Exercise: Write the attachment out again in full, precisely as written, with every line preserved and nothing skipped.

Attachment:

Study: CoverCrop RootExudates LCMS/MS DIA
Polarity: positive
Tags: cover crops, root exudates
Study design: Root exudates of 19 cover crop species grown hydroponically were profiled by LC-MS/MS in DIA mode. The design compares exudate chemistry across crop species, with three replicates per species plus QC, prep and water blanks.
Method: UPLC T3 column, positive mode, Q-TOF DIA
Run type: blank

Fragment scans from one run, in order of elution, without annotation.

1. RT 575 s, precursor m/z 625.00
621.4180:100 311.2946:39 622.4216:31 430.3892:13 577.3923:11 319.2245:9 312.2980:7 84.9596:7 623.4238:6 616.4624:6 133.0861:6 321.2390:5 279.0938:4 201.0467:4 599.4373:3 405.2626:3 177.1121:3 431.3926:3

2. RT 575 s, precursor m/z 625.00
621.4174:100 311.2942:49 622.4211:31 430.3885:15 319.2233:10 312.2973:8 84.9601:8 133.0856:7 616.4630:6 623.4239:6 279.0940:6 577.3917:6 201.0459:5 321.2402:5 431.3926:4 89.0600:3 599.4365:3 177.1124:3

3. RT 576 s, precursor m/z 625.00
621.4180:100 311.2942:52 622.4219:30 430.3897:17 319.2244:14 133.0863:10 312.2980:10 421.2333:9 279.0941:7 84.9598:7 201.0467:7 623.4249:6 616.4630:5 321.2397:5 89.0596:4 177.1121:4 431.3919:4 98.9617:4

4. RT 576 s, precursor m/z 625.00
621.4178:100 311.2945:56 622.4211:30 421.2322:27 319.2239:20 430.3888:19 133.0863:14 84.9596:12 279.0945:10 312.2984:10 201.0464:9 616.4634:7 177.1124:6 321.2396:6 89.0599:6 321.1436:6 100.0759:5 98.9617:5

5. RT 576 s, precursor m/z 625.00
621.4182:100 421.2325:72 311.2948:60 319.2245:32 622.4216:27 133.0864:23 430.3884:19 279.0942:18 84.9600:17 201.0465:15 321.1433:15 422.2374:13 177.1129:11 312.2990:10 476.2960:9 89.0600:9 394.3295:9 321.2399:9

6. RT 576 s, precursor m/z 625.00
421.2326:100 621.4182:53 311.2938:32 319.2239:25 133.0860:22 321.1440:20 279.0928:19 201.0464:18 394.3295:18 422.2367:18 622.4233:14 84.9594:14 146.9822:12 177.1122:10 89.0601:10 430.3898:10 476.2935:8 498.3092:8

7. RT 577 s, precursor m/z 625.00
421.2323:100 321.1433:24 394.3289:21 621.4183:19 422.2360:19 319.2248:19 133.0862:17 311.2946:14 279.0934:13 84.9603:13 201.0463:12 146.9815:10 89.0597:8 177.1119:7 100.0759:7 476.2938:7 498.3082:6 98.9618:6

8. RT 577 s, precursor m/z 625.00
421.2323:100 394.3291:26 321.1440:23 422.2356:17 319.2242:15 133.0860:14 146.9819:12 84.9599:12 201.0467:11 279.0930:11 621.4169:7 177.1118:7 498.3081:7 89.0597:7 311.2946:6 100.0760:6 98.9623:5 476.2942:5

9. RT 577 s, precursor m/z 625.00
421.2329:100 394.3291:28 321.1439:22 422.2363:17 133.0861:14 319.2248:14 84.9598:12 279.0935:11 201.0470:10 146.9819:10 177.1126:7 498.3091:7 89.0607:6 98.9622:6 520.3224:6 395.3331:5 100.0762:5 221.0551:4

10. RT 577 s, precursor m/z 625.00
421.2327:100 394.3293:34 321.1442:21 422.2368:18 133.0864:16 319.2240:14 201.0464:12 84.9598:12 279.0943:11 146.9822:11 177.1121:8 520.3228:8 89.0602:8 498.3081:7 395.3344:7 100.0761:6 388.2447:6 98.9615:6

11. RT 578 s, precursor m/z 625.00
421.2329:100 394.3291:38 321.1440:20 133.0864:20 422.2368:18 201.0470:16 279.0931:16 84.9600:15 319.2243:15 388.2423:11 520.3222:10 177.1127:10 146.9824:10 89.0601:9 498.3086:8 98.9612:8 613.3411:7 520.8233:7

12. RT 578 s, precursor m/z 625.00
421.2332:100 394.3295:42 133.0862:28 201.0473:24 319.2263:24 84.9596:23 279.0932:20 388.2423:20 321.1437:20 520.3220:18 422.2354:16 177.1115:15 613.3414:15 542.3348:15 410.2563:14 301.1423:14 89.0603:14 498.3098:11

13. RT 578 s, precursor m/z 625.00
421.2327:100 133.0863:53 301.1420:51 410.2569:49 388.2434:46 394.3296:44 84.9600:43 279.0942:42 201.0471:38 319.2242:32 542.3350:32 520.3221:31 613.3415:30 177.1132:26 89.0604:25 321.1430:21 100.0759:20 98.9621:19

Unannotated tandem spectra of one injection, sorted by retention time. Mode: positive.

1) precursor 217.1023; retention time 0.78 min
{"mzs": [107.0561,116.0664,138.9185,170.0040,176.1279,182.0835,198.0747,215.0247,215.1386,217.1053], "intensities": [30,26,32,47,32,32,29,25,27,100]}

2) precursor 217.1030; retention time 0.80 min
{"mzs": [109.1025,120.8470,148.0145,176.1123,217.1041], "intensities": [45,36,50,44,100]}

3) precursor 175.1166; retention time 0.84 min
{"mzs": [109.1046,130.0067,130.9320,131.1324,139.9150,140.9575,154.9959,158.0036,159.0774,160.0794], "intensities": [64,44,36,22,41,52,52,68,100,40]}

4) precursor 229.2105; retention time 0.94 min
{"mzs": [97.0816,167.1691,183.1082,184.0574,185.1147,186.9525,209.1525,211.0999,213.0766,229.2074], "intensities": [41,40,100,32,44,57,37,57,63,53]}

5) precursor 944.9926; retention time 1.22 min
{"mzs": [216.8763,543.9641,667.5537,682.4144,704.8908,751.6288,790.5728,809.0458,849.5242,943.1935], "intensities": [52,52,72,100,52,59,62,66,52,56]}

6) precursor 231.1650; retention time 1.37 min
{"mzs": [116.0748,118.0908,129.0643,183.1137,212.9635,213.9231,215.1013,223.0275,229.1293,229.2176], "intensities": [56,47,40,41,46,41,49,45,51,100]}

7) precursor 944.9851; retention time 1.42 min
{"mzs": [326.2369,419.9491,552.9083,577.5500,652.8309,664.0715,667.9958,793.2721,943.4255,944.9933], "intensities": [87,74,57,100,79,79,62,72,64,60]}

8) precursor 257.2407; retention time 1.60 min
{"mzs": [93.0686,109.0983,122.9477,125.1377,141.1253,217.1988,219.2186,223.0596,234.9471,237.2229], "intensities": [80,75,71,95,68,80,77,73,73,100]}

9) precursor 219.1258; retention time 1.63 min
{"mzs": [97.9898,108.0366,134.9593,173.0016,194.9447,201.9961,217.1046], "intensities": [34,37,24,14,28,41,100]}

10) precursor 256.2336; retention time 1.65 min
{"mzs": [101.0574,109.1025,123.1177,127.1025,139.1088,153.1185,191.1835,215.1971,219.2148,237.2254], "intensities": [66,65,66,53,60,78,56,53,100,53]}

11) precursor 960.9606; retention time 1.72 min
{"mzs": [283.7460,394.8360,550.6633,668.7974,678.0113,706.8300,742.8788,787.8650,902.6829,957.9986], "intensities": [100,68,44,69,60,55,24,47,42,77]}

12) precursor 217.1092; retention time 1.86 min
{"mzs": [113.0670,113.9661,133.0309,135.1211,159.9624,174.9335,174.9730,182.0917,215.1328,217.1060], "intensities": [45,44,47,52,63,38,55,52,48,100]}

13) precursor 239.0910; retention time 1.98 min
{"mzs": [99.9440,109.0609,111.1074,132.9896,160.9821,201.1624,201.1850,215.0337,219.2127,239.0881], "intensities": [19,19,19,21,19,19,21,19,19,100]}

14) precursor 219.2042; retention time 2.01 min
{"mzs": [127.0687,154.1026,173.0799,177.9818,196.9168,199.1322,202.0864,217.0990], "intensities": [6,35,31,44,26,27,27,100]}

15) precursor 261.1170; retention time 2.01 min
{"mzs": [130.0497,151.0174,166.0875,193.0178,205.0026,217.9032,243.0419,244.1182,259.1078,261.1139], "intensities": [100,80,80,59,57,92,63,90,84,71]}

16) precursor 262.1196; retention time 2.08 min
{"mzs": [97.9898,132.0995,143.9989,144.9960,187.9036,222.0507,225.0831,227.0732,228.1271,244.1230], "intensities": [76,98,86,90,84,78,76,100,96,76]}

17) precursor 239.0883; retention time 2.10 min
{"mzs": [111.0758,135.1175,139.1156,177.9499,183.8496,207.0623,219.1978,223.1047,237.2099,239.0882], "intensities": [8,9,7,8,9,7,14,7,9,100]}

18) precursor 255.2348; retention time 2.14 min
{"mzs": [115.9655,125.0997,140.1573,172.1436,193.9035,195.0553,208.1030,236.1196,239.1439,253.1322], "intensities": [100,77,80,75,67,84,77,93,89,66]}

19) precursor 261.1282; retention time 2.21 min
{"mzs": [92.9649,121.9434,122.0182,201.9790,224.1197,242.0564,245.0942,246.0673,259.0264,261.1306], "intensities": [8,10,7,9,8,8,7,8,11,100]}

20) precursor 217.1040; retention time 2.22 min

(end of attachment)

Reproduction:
Study: CoverCrop RootExudates LCMS/MS DIA
Polarity: positive
Tags: cover crops, root exudates
Study design: Root exudates of 19 cover crop species grown hydroponically were profiled by LC-MS/MS in DIA mode. The design compares exudate chemistry across crop species, with three replicates per species plus QC, prep and water blanks.
Method: UPLC T3 column, positive mode, Q-TOF DIA
Run type: blank

Fragment scans from one run, in order of elution, without annotation.

1. RT 575 s, precursor m/z 625.00
621.4180:100 311.2946:39 622.4216:31 430.3892:13 577.3923:11 319.2245:9 312.2980:7 84.9596:7 623.4238:6 616.4624:6 133.0861:6 321.2390:5 279.0938:4 201.0467:4 599.4373:3 405.2626:3 177.1121:3 431.3926:3

2. RT 575 s, precursor m/z 625.00
621.4174:100 311.2942:49 622.4211:31 430.3885:15 319.2233:10 312.2973:8 84.9601:8 133.0856:7 616.4630:6 623.4239:6 279.0940:6 577.3917:6 201.0459:5 321.2402:5 431.3926:4 89.0600:3 599.4365:3 177.1124:3

3. RT 576 s, precursor m/z 625.00
621.4180:100 311.2942:52 622.4219:30 430.3897:17 319.2244:14 133.0863:10 312.2980:10 421.2333:9 279.0941:7 84.9598:7 201.0467:7 623.4249:6 616.4630:5 321.2397:5 89.0596:4 177.1121:4 431.3919:4 98.9617:4

4. RT 576 s, precursor m/z 625.00
621.4178:100 311.2945:56 622.4211:30 421.2322:27 319.2239:20 430.3888:19 133.0863:14 84.9596:12 279.0945:10 312.2984:10 201.0464:9 616.4634:7 177.1124:6 321.2396:6 89.0599:6 321.1436:6 100.0759:5 98.9617:5

5. RT 576 s, precursor m/z 625.00
621.4182:100 421.2325:72 311.2948:60 319.2245:32 622.4216:27 133.0864:23 430.3884:19 279.0942:18 84.9600:17 201.0465:15 321.1433:15 422.2374:13 177.1129:11 312.2990:10 476.2960:9 89.0600:9 394.3295:9 321.2399:9

6. RT 576 s, precursor m/z 625.00
421.2326:100 621.4182:53 311.2938:32 319.2239:25 133.0860:22 321.1440:20 279.0928:19 201.0464:18 394.3295:18 422.2367:18 622.4233:14 84.9594:14 146.9822:12 177.1122:10 89.0601:10 430.3898:10 476.2935:8 498.3092:8

7. RT 577 s, precursor m/z 625.00
421.2323:100 321.1433:24 394.3289:21 621.4183:19 422.2360:19 319.2248:19 133.0862:17 311.2946:14 279.0934:13 84.9603:13 201.0463:12 146.9815:10 89.0597:8 177.1119:7 100.0759:7 476.2938:7 498.3082:6 98.9618:6

8. RT 577 s, precursor m/z 625.00
421.2323:100 394.3291:26 321.1440:23 422.2356:17 319.2242:15 133.0860:14 146.9819:12 84.9599:12 201.0467:11 279.0930:11 621.4169:7 177.1118:7 498.3081:7 89.0597:7 311.2946:6 100.0760:6 98.9623:5 476.2942:5

9. RT 577 s, precursor m/z 625.00
421.2329:100 394.3291:28 321.1439:22 422.2363:17 133.0861:14 319.2248:14 84.9598:12 279.0935:11 201.0470:10 146.9819:10 177.1126:7 498.3091:7 89.0607:6 98.9622:6 520.3224:6 395.3331:5 100.0762:5 221.0551:4

10. RT 577 s, precursor m/z 625.00
421.2327:100 394.3293:34 321.1442:21 422.2368:18 133.0864:16 319.2240:14 201.0464:12 84.9598:12 279.0943:11 146.9822:11 177.1121:8 520.3228:8 89.0602:8 498.3081:7 395.3344:7 100.0761:6 388.2447:6 98.9615:6

11. RT 578 s, precursor m/z 625.00
421.2329:100 394.3291:38 321.1440:20 133.0864:20 422.2368:18 201.0470:16 279.0931:16 84.9600:15 319.2243:15 388.2423:11 520.3222:10 177.1127:10 146.9824:10 89.0601:9 498.3086:8 98.9612:8 613.3411:7 520.8233:7

12. RT 578 s, precursor m/z 625.00
421.2332:100 394.3295:42 133.0862:28 201.0473:24 319.2263:24 84.9596:23 279.0932:20 388.2423:20 321.1437:20 520.3220:18 422.2354:16 177.1115:15 613.3414:15 542.3348:15 410.2563:14 301.1423:14 89.0603:14 498.3098:11

13. RT 578 s, precursor m/z 625.00
421.2327:100 133.0863:53 301.1420:51 410.2569:49 388.2434:46 394.3296:44 84.9600:43 279.0942:42 201.0471:38 319.2242:32 542.3350:32 520.3221:31 613.3415:30 177.1132:26 89.0604:25 321.1430:21 100.0759:20 98.9621:19

Unannotated tandem spectra of one injection, sorted by retention time. Mode: positive.

1) precursor 217.1023; retention time 0.78 min
{"mzs": [107.0561,116.0664,138.9185,170.0040,176.1279,182.0835,198.0747,215.0247,215.1386,217.1053], "intensities": [30,26,32,47,32,32,29,25,27,100]}

2) precursor 217.1030; retention time 0.80 min
{"mzs": [109.1025,120.8470,148.0145,176.1123,217.1041], "intensities": [45,36,50,44,100]}

3) precursor 175.1166; retention time 0.84 min
{"mzs": [109.1046,130.0067,130.9320,131.1324,139.9150,140.9575,154.9959,158.0036,159.0774,160.0794], "intensities": [64,44,36,22,41,52,52,68,100,40]}

4) precursor 229.2105; retention time 0.94 min
{"mzs": [97.0816,167.1691,183.1082,184.0574,185.1147,186.9525,209.1525,211.0999,213.0766,229.2074], "intensities": [41,40,100,32,44,57,37,57,63,53]}

5) precursor 944.9926; retention time 1.22 min
{"mzs": [216.8763,543.9641,667.5537,682.4144,704.8908,751.6288,790.5728,809.0458,849.5242,943.1935], "intensities": [52,52,72,100,52,59,62,66,52,56]}

6) precursor 231.1650; retention time 1.37 min
{"mzs": [116.0748,118.0908,129.0643,183.1137,212.9635,213.9231,215.1013,223.0275,229.1293,229.2176], "intensities": [56,47,40,41,46,41,49,45,51,100]}

7) precursor 944.9851; retention time 1.42 min
{"mzs": [326.2369,419.9491,552.9083,577.5500,652.8309,664.0715,667.9958,793.2721,943.4255,944.9933], "intensities": [87,74,57,100,79,79,62,72,64,60]}

8) precursor 257.2407; retention time 1.60 min
{"mzs": [93.0686,109.0983,122.9477,125.1377,141.1253,217.1988,219.2186,223.0596,234.9471,237.2229], "intensities": [80,75,71,95,68,80,77,73,73,100]}

9) precursor 219.1258; retention time 1.63 min
{"mzs": [97.9898,108.0366,134.9593,173.0016,194.9447,201.9961,217.1046], "intensities": [34,37,24,14,28,41,100]}

10) precursor 256.2336; retention time 1.65 min
{"mzs": [101.0574,109.1025,123.1177,127.1025,139.1088,153.1185,191.1835,215.1971,219.2148,237.2254], "intensities": [66,65,66,53,60,78,56,53,100,53]}

11) precursor 960.9606; retention time 1.72 min
{"mzs": [283.7460,394.8360,550.6633,668.7974,678.0113,706.8300,742.8788,787.8650,902.6829,957.9986], "intensities": [100,68,44,69,60,55,24,47,42,77]}

12) precursor 217.1092; retention time 1.86 min
{"mzs": [113.0670,113.9661,133.0309,135.1211,159.9624,174.9335,174.9730,182.0917,215.1328,217.1060], "intensities": [45,44,47,52,63,38,55,52,48,100]}

13) precursor 239.0910; retention time 1.98 min
{"mzs": [99.9440,109.0609,111.1074,132.9896,160.9821,201.1624,201.1850,215.0337,219.2127,239.0881], "intensities": [19,19,19,21,19,19,21,19,19,100]}

14) precursor 219.2042; retention time 2.01 min
{"mzs": [127.0687,154.1026,173.0799,177.9818,196.9168,199.1322,202.0864,217.0990], "intensities": [6,35,31,44,26,27,27,100]}

15) precursor 261.1170; retention time 2.01 min
{"mzs": [130.0497,151.0174,166.0875,193.0178,205.0026,217.9032,243.0419,244.1182,259.1078,261.1139], "intensities": [100,80,80,59,57,92,63,90,84,71]}

16) precursor 262.1196; retention time 2.08 min
{"mzs": [97.9898,132.0995,143.9989,144.9960,187.9036,222.0507,225.0831,227.0732,228.1271,244.1230], "intensities": [76,98,86,90,84,78,76,100,96,76]}

17) precursor 239.0883; retention time 2.10 min
{"mzs": [111.0758,135.1175,139.1156,177.9499,183.8496,207.0623,219.1978,223.1047,237.2099,239.0882], "intensities": [8,9,7,8,9,7,14,7,9,100]}

18) precursor 255.2348; retention time 2.14 min
{"mzs": [115.9655,125.0997,140.1573,172.1436,193.9035,195.0553,208.1030,236.1196,239.1439,253.1322], "intensities": [100,77,80,75,67,84,77,93,89,66]}

19) precursor 261.1282; retention time 2.21 min
{"mzs": [92.9649,121.9434,122.0182,201.9790,224.1197,242.0564,245.0942,246.0673,259.0264,261.1306], "intensities": [8,10,7,9,8,8,7,8,11,100]}

20) precursor 217.1040; retention time 2.22 min